Children's Monitor Online
A Public Policy Update from the Child Welfare League of America

   
   
Vol. 18, Issue 24: 6/27/2005   
Headlines

House Considers Annual HHS Spending Bill

Hearing to Dissolve Consent Decrees Draws Concern

Leading Judicial Organizations Partner to Reduce Time Spent in Foster Care

Key Upcoming Dates for Congress



House Considers Annual HHS Spending Bill

On June 23, the U.S. House of Representatives approved the annual appropriations bill (H.R. 3010) that funds programs administered by the U.S. Departments of Labor, Health and Human Services, and Education. Overall spending for the three departments totals $602 billion. Much of this funding is for entitlement or mandatory programs, with most of these funds being used for Medicare and Medicaid. Title IV-E Foster Care and Adoption Assistance comprises $6.8 billion of these mandatory funds.

The remaining $412.5 billion is discretionary spending, which is nearly $1 billion more than the White House had requested but less than the $142.6 billion being spent this fiscal year. In addition to the reduction from 2005, the bill must also absorb nearly a billion dollars in funding to implement the new prescription drug program in Medicare, slated to begin in January 2006.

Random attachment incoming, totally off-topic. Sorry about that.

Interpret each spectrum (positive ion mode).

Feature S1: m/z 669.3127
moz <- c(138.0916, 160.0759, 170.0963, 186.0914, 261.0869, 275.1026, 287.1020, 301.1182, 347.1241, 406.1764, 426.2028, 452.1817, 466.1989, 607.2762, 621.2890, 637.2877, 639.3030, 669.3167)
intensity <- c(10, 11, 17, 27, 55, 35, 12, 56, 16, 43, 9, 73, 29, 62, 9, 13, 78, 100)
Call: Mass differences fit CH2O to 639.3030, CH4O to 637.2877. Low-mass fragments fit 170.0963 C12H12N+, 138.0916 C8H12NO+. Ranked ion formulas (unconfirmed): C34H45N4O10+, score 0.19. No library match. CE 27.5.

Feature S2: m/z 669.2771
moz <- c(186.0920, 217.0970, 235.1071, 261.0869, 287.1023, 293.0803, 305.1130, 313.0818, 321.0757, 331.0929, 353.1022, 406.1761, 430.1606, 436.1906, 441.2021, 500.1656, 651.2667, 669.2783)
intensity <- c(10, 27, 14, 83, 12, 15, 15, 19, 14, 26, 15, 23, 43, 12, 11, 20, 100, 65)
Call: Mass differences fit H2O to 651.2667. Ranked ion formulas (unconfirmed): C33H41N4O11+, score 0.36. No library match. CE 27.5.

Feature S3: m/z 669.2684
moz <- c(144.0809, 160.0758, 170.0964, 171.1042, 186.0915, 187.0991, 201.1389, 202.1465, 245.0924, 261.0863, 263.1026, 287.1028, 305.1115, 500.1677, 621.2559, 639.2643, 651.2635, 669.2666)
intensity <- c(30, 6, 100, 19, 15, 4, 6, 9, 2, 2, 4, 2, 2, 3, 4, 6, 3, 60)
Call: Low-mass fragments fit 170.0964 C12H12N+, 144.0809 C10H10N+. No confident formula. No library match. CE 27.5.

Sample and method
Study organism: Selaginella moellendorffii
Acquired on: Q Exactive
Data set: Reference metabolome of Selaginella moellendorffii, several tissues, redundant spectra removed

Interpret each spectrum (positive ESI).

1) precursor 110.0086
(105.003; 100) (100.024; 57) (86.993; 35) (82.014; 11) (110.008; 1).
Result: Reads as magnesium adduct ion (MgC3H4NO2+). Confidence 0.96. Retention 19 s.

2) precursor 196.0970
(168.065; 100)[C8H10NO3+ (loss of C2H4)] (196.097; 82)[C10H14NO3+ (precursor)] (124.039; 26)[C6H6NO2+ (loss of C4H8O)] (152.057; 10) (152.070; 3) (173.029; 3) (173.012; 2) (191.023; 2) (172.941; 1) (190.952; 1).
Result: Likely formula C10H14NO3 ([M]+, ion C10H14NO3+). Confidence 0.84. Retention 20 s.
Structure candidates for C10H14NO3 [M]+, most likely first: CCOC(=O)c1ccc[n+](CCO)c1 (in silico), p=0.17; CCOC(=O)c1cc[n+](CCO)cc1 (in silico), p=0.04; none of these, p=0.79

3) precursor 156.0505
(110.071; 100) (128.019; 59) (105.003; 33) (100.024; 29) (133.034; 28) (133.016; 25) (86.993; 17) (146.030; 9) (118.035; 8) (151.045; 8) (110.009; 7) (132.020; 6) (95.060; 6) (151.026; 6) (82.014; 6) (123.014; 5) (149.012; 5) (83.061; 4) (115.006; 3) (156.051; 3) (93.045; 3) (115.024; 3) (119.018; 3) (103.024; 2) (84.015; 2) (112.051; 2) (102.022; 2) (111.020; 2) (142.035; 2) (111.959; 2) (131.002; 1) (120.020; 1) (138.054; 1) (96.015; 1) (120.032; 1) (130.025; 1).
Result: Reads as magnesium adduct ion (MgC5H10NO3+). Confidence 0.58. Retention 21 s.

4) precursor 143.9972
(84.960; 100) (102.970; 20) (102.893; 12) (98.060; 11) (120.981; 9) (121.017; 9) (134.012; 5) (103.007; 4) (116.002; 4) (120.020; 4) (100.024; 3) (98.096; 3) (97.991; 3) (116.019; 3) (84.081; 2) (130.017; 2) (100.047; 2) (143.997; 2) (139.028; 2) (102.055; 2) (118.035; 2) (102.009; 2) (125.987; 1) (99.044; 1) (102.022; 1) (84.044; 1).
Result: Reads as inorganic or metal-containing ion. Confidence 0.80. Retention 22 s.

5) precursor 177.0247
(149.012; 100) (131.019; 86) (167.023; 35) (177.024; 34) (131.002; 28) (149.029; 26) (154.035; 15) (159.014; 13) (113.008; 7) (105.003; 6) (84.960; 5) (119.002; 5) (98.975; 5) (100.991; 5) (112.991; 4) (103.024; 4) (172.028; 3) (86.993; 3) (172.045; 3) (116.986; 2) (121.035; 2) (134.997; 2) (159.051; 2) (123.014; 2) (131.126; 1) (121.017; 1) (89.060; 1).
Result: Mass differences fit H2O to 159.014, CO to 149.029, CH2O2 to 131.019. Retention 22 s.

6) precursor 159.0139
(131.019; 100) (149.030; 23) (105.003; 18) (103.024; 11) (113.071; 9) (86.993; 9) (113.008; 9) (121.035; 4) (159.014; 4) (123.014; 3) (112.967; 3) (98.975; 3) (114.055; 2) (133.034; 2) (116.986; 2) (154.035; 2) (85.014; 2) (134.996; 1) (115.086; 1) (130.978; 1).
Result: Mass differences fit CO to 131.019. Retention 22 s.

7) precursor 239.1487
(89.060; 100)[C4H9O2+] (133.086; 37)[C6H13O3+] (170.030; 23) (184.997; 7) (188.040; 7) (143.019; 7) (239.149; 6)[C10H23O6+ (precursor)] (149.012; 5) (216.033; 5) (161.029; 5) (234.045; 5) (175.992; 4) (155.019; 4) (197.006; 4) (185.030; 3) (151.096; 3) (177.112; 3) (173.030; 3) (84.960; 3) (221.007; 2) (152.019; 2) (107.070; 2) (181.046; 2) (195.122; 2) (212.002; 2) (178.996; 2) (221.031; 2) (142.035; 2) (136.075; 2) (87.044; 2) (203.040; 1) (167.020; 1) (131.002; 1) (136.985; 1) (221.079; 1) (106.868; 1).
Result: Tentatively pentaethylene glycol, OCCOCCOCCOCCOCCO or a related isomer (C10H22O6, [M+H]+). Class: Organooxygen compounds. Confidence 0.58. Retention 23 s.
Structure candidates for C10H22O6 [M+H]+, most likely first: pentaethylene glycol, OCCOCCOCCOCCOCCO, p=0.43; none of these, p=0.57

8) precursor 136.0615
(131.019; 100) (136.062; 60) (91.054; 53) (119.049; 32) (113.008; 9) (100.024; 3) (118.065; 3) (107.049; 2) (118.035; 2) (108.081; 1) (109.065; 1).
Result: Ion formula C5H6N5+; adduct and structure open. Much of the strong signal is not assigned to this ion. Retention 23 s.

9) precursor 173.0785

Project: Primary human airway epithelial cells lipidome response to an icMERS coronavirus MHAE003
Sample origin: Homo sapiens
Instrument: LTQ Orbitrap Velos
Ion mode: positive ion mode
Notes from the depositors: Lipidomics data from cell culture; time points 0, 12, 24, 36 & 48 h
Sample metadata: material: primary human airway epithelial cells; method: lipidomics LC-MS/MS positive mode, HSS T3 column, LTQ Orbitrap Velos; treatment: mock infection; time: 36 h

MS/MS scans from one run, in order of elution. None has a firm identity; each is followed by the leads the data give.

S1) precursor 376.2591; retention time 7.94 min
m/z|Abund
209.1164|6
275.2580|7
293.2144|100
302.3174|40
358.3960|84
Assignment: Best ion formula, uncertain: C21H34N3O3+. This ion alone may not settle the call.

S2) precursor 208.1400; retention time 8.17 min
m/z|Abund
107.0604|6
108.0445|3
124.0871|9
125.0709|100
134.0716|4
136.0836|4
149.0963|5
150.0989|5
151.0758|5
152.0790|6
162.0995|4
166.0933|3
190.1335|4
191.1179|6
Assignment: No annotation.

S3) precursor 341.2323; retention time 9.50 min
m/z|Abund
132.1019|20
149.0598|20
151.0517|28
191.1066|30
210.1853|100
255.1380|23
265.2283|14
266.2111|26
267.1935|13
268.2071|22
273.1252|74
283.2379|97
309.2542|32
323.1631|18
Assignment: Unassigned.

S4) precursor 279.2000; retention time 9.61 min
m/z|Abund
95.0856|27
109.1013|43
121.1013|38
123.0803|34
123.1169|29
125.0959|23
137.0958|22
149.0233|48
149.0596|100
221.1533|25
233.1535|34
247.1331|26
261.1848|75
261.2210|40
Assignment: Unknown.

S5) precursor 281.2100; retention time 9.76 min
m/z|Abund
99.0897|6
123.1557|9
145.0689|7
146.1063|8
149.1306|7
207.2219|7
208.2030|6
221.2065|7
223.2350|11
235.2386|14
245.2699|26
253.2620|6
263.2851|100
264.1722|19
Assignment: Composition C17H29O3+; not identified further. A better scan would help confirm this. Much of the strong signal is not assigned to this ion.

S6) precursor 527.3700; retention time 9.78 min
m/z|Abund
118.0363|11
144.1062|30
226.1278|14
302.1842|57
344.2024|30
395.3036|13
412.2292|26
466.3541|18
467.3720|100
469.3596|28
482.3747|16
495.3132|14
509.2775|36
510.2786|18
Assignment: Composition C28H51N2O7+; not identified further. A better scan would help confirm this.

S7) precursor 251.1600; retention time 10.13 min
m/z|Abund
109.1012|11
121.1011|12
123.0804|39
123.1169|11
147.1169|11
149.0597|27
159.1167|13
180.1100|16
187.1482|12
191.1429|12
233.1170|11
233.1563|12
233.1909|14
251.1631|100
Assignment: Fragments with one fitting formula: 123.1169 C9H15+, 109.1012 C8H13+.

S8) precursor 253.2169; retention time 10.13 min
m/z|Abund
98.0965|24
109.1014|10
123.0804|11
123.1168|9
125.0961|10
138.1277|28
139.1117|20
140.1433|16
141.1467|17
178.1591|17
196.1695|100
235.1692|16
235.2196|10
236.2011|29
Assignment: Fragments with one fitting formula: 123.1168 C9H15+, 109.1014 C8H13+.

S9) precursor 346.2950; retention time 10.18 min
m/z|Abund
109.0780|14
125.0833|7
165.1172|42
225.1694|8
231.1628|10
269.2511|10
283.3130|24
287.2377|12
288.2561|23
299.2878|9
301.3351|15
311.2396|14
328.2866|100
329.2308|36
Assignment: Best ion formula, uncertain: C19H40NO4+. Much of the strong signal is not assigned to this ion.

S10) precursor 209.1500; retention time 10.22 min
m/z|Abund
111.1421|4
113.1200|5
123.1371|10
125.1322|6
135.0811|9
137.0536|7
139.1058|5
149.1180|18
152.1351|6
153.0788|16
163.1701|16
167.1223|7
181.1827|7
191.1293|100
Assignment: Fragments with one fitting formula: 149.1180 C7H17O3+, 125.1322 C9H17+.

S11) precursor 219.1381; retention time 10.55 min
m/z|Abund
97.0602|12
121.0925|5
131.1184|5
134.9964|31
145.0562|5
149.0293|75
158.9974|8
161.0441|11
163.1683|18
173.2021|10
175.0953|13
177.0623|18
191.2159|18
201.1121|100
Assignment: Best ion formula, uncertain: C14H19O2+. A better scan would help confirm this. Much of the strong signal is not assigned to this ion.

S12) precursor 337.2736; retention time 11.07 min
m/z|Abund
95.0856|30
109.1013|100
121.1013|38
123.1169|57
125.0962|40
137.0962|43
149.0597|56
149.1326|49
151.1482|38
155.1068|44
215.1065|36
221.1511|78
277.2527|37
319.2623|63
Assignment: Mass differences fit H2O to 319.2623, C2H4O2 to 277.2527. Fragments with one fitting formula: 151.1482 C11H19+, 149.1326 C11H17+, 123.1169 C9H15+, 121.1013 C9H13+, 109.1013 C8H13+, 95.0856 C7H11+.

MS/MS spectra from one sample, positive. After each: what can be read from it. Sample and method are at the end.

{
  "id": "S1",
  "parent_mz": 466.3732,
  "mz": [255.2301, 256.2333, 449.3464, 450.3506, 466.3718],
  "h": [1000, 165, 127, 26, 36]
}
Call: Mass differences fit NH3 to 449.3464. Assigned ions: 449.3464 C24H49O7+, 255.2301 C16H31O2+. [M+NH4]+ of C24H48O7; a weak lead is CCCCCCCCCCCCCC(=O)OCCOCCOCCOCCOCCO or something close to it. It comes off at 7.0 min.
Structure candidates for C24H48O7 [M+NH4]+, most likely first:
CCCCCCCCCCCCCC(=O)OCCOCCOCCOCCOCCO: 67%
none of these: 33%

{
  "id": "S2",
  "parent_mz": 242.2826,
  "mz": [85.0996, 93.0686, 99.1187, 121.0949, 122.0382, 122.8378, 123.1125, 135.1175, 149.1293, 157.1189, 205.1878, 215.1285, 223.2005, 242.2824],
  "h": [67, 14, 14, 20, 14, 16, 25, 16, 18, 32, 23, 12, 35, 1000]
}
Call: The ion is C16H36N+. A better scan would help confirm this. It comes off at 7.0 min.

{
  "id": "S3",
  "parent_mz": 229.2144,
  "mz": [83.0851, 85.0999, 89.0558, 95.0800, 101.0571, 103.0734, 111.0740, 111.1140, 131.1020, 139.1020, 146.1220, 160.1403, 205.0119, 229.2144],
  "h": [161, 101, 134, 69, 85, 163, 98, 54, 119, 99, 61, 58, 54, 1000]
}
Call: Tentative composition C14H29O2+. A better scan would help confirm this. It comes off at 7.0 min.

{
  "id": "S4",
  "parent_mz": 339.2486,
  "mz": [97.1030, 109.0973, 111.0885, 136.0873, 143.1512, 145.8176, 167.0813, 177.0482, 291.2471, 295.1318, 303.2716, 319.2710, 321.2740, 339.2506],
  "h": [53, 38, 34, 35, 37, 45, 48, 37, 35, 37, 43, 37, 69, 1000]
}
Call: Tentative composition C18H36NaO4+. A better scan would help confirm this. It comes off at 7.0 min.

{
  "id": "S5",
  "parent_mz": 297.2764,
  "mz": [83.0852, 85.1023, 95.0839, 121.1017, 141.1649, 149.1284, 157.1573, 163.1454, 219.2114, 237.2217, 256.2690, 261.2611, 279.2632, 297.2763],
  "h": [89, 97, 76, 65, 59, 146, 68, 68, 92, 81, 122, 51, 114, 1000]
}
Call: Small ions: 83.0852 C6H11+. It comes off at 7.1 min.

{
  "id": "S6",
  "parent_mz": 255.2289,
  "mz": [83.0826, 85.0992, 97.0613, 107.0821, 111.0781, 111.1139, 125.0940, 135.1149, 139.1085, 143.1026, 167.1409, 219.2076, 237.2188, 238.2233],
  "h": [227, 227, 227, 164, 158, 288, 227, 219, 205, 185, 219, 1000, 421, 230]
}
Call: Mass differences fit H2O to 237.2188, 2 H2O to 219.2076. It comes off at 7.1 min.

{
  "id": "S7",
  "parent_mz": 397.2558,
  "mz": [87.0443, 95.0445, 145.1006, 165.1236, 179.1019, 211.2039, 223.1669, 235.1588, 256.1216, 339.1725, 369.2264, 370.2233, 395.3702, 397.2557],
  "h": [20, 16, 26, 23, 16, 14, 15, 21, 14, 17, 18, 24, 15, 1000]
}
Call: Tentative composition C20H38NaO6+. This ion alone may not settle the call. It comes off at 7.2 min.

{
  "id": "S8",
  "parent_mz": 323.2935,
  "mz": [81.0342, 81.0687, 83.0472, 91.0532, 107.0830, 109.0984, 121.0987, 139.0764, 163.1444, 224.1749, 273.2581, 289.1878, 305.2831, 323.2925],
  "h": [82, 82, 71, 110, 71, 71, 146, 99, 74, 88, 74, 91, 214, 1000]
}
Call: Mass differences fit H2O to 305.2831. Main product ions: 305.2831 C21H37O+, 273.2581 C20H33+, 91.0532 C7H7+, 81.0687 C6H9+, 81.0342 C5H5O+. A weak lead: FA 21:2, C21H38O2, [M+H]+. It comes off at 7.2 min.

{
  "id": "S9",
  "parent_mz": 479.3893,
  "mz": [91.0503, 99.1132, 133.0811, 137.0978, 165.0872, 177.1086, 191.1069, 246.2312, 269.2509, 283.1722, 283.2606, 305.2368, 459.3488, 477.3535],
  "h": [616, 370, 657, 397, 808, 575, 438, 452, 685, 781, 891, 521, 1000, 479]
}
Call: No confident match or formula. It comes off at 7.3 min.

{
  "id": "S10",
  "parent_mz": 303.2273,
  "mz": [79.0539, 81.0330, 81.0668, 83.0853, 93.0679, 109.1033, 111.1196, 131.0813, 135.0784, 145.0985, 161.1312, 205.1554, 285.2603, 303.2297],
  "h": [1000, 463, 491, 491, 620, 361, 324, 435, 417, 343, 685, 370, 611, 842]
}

The bill mirrors the President's recommendation to fund key child welfare programs, including the Promoting Safe and Stable Families (PSSF) and Child Abuse Prevention and Treatment Acts (CAPTA) at current levels. PSSF would be funded at $404 million, and CAPTA state grants would be funded at $27 million. Child care funding would be reduced by $11,000 and remain at just under $2.1 billion, whereas Head Start would receive a modest increase of $55 million, funded at $6.9 billion. In both cases, fewer children would be able to receive child care and Head Start services next year due to inflation. Some of the child care losses could be offset if a future child care and TANF reauthorization legislation included significant increases in child care funding.